Right to draft a will or trust for a domestic partner. Registered domestic partners are included in the exceptions to the law that prohibits making a transfer through a will or trust to the person who drafted the will or trust.
Right to paid leave to care for seriously ill domestic partner or a domestic partner's child. A new family temporary disability insurance program will provide up to 6 weeks of wage replacement benefits to workers who take time off work to care for a seriously will child, spouse, parent, domestic partner, or to bond with a new child.
Domestic partner's unemployment insurance. If a registered domestic partner must quit her job and relocate to accommodate her or his partner's job, she or he will be eligible to collect California unemployment benefits on the same basis as a spouse who relocates under the same circumstances.
Right to use sick leave to care for a domestic partner or a domestic partner's child. If an employer has a policy permitting employees to use sick leave to care for spouses and children, the employer is required to provide equal treatment to domestic partners by permitting a registered domestic partner to use sick leave to care for his or her partner or partner's child.
Domestic partner health insurance. The new law does NOT require employers to offer domestic partner benefits. However, it does require insurance companies that provide employers with coverage of employees' spouses to offer health insurance coverage for employees' domestic partners and their children on the same terms. The law also continues to permit government employees to obtain health insurance benefits for their registered domestic partners, a provision which has been in place since January, 2000, when the statewide domestic partnership law first went into effect.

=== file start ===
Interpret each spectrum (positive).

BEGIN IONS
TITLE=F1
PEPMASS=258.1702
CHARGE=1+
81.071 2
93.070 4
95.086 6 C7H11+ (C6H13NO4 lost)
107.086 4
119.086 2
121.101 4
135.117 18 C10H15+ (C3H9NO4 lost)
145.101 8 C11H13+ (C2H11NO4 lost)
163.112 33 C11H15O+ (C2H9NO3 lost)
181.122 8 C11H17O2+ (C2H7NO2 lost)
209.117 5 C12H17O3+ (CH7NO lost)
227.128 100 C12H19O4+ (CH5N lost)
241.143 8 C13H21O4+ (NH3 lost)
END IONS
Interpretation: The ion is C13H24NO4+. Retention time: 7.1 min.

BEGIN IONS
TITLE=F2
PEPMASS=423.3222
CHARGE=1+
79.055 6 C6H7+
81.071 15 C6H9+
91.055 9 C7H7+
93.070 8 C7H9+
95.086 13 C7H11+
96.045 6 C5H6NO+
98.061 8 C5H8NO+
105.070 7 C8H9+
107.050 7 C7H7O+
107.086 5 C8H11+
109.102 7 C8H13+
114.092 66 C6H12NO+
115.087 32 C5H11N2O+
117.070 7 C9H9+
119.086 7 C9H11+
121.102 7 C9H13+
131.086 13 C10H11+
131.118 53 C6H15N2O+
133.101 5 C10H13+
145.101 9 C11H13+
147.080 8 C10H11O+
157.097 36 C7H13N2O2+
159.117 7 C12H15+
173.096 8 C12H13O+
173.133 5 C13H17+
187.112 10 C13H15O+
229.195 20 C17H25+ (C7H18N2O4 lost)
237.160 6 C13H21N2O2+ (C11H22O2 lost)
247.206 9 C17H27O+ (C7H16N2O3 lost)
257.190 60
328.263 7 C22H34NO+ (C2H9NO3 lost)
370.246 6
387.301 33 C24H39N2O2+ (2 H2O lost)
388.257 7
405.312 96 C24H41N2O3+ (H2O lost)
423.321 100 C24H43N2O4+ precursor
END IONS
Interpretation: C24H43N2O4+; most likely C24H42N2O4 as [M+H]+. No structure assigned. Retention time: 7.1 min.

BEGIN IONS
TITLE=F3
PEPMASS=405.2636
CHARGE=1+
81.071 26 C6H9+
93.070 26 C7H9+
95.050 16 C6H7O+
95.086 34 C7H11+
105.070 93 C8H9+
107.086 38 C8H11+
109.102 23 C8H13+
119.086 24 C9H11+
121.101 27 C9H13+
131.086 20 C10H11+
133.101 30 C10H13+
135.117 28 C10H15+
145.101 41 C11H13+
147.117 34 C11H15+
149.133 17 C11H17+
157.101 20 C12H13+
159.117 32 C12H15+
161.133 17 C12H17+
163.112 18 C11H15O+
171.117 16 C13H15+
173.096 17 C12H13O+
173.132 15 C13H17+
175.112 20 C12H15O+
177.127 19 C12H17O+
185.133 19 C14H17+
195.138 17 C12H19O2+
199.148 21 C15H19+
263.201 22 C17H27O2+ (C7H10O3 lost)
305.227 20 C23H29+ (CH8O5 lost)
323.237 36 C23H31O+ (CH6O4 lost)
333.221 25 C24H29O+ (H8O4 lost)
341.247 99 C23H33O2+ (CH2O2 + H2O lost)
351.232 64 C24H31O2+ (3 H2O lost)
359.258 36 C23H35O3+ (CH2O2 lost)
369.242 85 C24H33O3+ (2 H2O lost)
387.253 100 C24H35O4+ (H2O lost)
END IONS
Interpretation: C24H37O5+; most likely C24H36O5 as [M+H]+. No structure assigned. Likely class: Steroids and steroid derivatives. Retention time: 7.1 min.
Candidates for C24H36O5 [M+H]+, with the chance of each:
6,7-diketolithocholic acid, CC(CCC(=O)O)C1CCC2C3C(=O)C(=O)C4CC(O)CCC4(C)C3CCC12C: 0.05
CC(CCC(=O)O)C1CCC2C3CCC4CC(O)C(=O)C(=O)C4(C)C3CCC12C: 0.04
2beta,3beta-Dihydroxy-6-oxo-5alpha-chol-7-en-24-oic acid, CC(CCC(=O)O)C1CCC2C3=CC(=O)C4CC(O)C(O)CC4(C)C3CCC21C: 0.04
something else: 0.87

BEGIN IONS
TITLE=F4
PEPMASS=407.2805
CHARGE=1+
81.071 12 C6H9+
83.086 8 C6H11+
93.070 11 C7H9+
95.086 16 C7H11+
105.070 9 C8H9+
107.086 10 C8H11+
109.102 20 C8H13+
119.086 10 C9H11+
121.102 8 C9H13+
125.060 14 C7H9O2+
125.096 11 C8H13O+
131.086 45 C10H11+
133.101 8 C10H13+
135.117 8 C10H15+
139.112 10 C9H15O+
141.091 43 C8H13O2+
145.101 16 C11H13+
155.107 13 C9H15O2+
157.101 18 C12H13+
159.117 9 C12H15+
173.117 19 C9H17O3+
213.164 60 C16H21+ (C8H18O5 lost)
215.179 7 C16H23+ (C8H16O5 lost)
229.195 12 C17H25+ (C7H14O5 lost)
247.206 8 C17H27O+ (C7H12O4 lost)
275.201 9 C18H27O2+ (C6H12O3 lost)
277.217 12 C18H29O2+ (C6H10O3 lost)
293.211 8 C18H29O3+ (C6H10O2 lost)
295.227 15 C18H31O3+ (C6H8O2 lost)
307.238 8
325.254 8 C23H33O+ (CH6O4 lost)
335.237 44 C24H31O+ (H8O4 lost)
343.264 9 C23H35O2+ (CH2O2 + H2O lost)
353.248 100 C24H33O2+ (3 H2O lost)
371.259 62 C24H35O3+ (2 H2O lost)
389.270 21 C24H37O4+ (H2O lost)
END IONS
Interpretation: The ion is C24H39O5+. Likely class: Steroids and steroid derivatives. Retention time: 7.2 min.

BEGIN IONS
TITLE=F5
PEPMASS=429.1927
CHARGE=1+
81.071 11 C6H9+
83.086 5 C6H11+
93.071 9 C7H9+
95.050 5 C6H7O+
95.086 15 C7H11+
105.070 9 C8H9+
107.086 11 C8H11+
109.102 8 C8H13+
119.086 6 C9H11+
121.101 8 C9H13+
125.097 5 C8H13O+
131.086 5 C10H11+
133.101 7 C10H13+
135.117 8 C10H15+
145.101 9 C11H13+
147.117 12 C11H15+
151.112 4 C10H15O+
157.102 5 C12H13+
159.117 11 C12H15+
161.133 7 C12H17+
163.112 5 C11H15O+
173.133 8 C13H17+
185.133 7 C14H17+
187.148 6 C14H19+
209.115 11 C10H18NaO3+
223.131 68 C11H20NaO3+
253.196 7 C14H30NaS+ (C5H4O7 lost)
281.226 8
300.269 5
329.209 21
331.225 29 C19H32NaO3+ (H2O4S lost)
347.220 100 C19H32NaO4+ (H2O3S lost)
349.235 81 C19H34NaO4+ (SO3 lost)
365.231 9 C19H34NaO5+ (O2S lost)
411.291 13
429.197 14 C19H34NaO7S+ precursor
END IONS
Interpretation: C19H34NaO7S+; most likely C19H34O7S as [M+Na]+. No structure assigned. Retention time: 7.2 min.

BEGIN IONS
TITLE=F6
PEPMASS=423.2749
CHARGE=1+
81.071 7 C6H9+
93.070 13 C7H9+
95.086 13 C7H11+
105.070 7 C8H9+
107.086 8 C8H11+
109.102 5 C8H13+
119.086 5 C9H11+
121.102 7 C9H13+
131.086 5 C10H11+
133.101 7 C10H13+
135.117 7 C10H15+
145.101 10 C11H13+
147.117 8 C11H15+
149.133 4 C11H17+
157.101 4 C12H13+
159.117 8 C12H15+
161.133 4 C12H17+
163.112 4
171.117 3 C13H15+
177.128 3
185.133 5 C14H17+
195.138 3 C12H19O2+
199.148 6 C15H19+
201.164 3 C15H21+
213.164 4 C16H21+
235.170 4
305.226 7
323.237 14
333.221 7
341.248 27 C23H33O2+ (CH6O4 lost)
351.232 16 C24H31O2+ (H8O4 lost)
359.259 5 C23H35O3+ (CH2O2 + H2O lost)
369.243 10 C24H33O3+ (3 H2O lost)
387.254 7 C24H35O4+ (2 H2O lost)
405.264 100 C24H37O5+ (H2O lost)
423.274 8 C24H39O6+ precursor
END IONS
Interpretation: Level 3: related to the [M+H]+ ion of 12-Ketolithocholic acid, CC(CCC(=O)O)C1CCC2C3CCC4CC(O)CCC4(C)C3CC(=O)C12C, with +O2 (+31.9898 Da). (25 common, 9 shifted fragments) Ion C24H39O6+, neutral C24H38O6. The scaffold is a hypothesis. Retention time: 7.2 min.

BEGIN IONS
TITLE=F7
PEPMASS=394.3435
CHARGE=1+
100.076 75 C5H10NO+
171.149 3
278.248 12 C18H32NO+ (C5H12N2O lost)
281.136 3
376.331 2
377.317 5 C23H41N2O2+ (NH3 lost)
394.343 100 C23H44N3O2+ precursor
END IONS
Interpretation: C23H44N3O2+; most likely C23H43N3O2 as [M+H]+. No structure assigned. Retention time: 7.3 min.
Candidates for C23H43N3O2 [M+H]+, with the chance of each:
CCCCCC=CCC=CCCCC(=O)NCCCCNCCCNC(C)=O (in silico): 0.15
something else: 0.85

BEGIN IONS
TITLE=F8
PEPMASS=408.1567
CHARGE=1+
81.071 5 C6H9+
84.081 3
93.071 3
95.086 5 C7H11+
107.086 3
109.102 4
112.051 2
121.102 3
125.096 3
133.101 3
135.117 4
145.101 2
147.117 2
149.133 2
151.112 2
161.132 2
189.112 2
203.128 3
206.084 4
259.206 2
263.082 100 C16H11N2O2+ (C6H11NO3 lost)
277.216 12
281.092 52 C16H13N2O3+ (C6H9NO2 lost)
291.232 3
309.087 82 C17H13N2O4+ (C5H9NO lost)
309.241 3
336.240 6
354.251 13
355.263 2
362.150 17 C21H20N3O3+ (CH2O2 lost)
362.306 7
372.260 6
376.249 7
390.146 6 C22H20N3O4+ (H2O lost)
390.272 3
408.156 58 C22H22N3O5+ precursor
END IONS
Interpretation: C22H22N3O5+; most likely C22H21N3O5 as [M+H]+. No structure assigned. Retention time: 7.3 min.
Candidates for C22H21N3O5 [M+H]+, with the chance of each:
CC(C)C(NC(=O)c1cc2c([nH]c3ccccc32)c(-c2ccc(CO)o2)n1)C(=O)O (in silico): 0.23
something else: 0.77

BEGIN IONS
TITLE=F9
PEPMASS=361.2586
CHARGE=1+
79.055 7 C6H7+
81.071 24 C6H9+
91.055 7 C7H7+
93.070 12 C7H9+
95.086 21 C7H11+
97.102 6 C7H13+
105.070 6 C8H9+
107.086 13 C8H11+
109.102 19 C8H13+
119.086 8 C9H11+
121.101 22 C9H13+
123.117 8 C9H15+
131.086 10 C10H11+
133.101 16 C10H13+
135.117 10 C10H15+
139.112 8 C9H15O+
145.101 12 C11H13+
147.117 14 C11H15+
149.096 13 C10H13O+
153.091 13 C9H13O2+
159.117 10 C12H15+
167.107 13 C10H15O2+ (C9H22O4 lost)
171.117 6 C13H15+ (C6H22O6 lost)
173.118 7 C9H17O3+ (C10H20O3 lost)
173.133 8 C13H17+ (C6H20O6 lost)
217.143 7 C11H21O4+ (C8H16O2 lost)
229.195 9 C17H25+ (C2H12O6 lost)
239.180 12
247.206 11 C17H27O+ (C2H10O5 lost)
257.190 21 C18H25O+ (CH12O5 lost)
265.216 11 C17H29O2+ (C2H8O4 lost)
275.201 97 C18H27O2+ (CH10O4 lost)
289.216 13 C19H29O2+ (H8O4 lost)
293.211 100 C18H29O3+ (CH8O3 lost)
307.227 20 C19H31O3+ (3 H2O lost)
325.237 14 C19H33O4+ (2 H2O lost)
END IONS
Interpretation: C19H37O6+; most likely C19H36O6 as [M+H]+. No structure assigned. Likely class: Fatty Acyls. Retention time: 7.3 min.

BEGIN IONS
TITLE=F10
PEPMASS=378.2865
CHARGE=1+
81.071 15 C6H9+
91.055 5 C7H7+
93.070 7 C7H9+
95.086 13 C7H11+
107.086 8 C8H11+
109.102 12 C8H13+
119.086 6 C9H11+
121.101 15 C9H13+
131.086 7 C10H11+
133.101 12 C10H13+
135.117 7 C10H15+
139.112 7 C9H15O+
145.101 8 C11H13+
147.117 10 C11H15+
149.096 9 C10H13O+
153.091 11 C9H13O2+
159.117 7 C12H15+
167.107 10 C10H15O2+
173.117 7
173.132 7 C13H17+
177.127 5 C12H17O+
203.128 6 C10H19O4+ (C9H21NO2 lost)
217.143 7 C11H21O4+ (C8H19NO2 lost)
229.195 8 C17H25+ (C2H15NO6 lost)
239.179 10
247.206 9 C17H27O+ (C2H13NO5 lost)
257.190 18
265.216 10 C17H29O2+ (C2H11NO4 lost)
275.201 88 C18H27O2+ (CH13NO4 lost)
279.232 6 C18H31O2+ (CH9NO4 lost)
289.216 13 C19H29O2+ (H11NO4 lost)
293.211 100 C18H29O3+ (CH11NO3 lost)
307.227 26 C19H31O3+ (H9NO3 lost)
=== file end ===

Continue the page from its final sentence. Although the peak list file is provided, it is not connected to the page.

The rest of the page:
Right to continued health insurance coverage for domestic partners and children of deceased state employees and retirees. If a state employee or retiree dies, his or her domestic partner and the children of the domestic partner will be eligible for continued health insurance coverage if the surviving domestic partner has been enrolled in the state health insurance plan.
Right to death benefits and survivor's allowances for surviving domestic partners of county employees in selected counties. The counties of Los Angeles, Marin, San Francisco, San Mateo, and Santa Barbara have the authority to provide death benefits and survivor allowances to surviving domestic partners of county employees. With the exception of San Francisco, the county board of supervisors in each of these respective counties must pass an authorizing resolution before these benefits will be available.
Right to live with your domestic partner in senior citizen housing developments. Registered domestic partners are included in the definition of persons who are qualified to secure housing in specially designed accessible housing for senior citizens.
Employer provided health insurance benefits for registered domestic partners will no longer be taxed as income by the State of California. They will continue to be taxed as income, however, by the federal government.